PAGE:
Loss Of Sense Of Smell: Causes And Treatments
Anosmia is a loss of smell that can be partial or complete. It typically isn’t a symptom of a severe condition, but it can sometimes be the sign of something more serious. Anosmia is usually a temporary condition resulting from a cold or upper respiratory infection, but it can be permanent. In addition, anosmia can be miserable to deal with, even if it isn’t a sign of something more severe.
What’s causing my loss of smell?
Anosmia can result when the sinuses become swollen or inflamed. The most common causes of this inflammation include a cold, flu, allergies, sinusitis, and nonallergic rhinitis. Nasal obstructions can also block the airway and lead to smell loss. Some nasal obstructions include polyps, tumors, and deformities.
Some other, more serious, causes of the loss of smell include Alzheimer’s, brain tumor, aneurysm, diabetes, chemical exposure, malnutrition, cocaine use, medications, hormonal imbalance, Parkinson’s, rhinoplasty, radiation therapy, and age.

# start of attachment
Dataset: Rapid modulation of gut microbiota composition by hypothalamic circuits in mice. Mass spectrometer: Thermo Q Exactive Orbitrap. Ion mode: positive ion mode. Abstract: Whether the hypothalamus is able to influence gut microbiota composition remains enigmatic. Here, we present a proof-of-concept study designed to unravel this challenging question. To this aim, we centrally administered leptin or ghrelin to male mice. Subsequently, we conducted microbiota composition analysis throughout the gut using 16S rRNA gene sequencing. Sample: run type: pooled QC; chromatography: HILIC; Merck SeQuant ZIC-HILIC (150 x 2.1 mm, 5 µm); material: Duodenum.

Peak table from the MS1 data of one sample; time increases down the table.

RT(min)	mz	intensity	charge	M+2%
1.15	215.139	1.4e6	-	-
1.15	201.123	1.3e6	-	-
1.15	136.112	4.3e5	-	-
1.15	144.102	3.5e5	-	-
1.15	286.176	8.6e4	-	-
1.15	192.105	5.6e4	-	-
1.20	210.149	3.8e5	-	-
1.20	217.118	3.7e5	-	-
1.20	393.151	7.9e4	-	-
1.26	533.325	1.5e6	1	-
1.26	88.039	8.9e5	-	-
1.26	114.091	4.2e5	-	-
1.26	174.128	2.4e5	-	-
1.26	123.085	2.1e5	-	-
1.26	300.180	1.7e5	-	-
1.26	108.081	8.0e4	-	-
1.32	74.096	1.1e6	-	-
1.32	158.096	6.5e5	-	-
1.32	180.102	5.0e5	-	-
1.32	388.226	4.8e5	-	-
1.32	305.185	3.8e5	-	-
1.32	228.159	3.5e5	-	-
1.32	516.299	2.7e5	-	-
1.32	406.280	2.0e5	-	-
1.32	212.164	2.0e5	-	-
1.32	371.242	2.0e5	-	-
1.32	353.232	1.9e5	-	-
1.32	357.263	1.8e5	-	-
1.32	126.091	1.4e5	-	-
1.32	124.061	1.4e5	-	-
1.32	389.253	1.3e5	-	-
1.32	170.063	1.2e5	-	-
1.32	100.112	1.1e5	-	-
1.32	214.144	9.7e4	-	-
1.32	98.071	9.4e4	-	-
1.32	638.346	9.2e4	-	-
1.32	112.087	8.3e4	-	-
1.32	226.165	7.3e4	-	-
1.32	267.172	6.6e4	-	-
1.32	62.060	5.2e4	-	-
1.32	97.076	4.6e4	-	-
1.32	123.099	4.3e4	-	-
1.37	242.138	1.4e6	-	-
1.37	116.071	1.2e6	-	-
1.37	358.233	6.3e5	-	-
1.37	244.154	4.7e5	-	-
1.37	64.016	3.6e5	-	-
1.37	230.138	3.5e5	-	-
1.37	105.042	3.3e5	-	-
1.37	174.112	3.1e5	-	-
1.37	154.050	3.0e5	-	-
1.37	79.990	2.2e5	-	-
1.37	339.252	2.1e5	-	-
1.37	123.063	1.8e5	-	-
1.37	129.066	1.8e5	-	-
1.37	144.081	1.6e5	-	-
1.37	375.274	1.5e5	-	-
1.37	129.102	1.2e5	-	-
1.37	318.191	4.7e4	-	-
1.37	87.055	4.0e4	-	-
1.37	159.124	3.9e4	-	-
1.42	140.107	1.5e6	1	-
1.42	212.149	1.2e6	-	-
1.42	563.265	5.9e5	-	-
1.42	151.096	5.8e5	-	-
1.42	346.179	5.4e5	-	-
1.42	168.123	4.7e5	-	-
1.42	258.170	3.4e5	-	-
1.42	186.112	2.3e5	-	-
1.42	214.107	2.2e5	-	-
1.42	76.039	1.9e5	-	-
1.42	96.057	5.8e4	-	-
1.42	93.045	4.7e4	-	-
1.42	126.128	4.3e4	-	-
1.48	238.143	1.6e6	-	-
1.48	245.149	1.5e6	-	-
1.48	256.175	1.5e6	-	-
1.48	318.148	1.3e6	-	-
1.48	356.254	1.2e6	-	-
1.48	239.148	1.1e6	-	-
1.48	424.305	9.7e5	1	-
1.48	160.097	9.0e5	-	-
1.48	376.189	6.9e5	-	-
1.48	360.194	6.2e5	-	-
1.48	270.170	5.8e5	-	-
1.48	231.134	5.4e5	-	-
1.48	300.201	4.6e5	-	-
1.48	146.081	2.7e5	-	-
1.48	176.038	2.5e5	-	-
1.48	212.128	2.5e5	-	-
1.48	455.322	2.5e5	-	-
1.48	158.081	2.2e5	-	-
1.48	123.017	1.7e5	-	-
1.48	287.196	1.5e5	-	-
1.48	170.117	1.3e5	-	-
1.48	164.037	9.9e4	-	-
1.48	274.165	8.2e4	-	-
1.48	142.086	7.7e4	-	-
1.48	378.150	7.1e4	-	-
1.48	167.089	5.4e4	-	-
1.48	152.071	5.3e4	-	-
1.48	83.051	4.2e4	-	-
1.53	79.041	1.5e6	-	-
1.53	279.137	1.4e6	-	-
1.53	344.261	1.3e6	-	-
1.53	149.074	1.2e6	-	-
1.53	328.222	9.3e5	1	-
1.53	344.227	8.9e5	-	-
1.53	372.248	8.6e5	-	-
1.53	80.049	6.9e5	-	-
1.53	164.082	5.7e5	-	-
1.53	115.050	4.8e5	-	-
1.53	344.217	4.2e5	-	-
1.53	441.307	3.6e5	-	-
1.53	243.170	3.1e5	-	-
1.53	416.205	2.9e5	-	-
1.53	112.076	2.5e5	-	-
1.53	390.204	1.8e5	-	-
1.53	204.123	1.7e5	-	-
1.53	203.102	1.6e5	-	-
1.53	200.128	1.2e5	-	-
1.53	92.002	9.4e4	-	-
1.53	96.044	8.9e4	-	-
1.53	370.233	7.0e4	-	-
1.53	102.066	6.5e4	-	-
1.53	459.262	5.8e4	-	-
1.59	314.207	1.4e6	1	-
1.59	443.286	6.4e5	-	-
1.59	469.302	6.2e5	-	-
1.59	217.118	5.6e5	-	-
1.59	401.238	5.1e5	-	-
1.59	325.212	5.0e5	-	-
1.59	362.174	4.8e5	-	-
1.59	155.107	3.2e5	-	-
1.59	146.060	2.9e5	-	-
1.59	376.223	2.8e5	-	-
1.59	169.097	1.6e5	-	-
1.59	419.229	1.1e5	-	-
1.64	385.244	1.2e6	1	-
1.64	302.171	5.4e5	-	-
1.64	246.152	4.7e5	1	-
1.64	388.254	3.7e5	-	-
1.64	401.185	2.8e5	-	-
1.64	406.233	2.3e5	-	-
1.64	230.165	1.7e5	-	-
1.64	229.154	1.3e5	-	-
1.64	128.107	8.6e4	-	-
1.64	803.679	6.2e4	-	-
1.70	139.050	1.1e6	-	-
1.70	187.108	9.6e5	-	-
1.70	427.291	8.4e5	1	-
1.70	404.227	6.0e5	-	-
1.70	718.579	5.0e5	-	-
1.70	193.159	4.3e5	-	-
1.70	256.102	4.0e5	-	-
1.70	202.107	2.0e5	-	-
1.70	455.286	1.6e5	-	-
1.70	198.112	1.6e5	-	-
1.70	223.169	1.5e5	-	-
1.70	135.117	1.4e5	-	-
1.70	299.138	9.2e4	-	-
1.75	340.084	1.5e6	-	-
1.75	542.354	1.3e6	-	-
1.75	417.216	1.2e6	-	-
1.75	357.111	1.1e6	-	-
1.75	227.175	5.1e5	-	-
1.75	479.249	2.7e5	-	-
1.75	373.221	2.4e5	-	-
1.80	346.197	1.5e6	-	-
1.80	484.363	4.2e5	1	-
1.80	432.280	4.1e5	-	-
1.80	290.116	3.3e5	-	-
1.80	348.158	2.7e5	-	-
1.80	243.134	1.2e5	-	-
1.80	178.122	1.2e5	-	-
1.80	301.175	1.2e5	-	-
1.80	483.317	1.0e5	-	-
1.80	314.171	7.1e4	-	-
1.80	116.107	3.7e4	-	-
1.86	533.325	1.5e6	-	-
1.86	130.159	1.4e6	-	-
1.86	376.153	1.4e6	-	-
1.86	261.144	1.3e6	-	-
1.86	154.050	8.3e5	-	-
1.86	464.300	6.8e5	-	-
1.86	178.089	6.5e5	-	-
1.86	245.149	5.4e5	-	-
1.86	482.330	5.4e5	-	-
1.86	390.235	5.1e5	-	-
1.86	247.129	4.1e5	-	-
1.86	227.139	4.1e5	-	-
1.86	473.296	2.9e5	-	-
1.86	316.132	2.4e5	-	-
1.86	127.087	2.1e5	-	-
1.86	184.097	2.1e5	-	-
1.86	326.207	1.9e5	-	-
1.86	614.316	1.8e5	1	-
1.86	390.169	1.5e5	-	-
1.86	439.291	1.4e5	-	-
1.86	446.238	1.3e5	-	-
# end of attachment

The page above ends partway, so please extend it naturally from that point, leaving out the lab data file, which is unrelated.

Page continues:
The only symptom of loss of smell is the actual loss of the ability to smell. However, it’s important to make sure that your loss of smell isn’t the result of a cold or allergy. If you have been suffering from the loss of smell for more than a week or two, you should schedule with us.
How do we treat the loss of smell?
The treatment of your anosmia all depends on what is causing it. After we diagnose a cause, we can develop a treatment plan that may work for you.
If your loss of smell is caused by a cold or allergies, treating the symptoms of these can help bring back your smell. If it is determined that you aren’t suffering from a cold or allergies, we can then check for a potential nasal blockage or infection. Once the true cause of your loss of smell is treated, your smell should return.
It’s important to know that not all loss of smell can be treated effectively, especially in elderly patients.